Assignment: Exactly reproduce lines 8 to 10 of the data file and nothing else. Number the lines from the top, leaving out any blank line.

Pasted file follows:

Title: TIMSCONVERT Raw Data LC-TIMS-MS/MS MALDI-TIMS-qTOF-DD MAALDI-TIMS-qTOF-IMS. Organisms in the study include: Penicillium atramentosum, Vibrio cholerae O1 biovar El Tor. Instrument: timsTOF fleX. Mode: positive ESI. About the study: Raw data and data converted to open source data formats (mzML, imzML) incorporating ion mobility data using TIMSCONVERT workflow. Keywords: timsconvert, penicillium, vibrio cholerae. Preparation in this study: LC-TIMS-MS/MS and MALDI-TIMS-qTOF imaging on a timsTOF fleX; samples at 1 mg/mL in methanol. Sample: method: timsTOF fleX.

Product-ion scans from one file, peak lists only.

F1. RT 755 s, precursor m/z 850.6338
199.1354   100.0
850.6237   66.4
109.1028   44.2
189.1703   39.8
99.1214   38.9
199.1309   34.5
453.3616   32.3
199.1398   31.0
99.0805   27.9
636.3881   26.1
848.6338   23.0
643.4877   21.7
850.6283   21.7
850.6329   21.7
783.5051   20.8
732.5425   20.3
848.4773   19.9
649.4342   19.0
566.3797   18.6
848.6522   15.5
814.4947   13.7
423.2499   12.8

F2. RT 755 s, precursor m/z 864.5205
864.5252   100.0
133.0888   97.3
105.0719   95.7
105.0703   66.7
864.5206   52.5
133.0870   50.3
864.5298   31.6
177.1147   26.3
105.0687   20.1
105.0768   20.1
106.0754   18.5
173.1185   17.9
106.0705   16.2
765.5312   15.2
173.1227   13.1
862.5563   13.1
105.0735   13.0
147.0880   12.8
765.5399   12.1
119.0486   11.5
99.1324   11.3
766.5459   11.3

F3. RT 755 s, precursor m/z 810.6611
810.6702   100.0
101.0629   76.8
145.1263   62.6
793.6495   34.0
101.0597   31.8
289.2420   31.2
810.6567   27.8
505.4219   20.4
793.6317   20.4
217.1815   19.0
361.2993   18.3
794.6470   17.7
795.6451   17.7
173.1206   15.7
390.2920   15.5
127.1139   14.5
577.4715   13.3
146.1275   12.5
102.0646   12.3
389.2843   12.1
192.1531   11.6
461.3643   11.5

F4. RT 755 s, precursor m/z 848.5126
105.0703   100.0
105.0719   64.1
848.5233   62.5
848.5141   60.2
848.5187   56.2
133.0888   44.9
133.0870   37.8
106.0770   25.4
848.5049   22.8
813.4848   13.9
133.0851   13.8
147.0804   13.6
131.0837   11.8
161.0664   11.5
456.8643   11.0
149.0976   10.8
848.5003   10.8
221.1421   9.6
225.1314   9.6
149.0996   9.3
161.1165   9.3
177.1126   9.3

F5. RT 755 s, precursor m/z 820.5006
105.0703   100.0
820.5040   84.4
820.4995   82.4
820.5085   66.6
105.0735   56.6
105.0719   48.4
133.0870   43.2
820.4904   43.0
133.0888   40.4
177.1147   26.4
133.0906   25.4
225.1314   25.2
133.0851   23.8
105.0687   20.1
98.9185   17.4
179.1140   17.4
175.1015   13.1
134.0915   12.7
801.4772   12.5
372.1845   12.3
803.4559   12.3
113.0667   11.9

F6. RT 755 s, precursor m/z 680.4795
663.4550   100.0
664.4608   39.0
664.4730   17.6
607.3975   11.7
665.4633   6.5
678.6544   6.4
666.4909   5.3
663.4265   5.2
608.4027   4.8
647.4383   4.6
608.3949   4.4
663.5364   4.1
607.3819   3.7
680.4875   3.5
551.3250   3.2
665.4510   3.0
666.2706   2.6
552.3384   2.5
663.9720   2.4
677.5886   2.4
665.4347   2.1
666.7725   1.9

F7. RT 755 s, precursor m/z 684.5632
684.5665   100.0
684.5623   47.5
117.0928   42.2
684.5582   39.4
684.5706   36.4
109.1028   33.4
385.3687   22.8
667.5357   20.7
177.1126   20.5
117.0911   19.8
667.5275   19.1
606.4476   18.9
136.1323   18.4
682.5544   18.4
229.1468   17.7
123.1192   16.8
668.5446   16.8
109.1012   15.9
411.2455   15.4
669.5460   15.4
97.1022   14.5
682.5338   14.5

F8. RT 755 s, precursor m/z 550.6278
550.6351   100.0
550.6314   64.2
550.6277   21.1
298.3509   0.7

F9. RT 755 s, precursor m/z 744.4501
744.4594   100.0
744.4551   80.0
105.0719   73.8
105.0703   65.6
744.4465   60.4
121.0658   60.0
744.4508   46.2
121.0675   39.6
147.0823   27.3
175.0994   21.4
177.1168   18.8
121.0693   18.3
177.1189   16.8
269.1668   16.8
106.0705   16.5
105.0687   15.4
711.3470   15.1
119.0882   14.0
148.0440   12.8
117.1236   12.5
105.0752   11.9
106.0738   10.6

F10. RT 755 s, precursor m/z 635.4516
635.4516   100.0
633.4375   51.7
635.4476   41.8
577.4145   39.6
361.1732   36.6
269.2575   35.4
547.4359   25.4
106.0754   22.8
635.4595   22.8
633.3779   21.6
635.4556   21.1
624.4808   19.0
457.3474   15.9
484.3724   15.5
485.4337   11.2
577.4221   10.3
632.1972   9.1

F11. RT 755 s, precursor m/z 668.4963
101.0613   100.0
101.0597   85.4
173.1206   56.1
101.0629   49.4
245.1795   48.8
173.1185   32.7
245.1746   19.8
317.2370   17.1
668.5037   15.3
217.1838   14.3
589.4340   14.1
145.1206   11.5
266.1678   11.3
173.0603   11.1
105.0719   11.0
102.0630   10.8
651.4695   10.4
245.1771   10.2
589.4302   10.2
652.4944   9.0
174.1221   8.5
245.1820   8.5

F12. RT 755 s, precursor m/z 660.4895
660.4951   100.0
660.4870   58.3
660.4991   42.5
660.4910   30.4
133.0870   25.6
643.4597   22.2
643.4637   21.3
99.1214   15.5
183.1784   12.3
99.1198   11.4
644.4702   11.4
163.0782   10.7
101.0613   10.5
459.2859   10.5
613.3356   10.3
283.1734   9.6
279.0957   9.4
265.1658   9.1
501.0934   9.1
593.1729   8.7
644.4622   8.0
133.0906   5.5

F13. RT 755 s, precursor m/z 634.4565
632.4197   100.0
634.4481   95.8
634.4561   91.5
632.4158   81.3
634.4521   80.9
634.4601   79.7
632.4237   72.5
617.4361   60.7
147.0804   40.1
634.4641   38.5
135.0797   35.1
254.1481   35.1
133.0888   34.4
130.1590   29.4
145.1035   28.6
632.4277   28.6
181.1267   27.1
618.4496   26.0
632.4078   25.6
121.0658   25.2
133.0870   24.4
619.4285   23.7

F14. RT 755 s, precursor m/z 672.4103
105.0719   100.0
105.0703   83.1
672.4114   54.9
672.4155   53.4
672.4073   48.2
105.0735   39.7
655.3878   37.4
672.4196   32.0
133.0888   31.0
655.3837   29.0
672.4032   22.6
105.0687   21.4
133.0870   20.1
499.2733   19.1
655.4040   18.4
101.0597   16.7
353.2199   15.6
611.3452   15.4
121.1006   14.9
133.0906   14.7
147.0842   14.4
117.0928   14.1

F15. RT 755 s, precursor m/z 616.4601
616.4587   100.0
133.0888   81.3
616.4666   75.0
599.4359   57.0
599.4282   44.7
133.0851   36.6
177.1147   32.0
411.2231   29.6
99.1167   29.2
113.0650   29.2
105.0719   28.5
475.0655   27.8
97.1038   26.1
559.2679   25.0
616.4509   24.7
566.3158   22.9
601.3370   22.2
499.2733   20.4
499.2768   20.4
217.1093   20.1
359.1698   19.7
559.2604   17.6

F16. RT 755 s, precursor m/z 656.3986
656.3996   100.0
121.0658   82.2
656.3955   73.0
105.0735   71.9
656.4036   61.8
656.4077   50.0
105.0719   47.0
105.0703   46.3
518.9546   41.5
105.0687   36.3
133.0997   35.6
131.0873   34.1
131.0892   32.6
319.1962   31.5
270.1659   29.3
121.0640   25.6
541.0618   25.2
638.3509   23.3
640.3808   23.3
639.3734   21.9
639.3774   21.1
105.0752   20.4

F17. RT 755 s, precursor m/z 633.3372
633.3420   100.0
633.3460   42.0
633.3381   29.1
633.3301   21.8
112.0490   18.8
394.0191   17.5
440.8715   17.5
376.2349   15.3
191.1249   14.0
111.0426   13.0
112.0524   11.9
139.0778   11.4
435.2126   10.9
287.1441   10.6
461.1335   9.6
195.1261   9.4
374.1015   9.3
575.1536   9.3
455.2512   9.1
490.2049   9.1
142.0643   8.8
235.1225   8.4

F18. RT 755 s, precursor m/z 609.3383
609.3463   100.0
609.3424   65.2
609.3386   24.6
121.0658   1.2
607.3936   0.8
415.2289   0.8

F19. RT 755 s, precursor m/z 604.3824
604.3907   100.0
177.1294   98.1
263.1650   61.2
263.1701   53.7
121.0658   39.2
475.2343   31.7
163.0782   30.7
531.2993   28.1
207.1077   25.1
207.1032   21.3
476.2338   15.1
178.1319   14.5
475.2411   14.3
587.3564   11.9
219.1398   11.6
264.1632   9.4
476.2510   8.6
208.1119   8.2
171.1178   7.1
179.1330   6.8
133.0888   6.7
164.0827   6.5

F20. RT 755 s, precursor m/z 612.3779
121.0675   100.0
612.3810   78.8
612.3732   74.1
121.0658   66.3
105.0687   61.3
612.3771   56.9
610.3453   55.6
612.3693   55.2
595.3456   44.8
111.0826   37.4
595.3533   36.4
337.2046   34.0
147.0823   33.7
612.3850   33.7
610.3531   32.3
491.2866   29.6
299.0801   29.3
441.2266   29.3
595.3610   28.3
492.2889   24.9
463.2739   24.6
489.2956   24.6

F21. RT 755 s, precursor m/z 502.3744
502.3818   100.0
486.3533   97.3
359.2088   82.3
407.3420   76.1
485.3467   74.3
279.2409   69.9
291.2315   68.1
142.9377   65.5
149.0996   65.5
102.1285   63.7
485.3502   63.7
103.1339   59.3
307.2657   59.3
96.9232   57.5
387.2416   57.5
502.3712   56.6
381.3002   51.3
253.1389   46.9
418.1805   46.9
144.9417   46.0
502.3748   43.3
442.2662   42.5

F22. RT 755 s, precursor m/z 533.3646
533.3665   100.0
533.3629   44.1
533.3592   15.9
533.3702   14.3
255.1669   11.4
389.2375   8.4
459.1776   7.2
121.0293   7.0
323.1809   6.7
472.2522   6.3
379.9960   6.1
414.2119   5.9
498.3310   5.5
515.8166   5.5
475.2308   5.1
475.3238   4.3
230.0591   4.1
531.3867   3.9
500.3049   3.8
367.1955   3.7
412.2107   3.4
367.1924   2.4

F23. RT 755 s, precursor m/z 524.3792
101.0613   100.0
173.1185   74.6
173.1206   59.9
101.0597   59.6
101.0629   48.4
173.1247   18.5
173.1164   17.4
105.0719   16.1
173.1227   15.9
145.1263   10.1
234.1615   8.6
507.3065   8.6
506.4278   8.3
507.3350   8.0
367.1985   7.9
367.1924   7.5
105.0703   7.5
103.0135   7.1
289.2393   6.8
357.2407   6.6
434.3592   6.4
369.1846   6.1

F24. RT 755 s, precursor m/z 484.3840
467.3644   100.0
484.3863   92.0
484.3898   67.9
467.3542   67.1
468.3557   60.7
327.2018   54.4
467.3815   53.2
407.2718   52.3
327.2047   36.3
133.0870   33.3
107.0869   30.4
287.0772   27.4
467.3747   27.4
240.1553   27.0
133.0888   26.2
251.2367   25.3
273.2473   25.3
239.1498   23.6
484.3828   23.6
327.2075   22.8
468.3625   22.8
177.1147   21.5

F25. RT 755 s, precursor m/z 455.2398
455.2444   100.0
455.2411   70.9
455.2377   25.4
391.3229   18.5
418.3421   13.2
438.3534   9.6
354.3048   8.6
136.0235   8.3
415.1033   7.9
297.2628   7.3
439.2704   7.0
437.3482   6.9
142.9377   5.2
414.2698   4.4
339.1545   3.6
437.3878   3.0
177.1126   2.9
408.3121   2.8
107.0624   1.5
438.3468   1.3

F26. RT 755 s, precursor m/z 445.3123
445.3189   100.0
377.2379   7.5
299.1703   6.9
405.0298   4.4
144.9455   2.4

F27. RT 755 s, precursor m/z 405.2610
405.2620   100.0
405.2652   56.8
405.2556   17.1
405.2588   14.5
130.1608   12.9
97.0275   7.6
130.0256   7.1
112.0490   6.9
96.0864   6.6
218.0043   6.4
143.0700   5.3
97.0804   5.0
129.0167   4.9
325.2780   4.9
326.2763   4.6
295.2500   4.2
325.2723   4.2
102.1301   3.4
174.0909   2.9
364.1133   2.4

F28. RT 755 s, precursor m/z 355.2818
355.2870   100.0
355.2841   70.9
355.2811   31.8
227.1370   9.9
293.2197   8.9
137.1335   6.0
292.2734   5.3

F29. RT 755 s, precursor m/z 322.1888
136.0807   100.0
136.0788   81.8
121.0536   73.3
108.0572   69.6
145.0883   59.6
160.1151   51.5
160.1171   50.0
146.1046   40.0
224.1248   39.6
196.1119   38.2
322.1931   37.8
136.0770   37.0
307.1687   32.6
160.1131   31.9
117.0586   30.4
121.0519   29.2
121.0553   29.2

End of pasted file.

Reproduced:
99.1214   38.9
199.1309   34.5
453.3616   32.3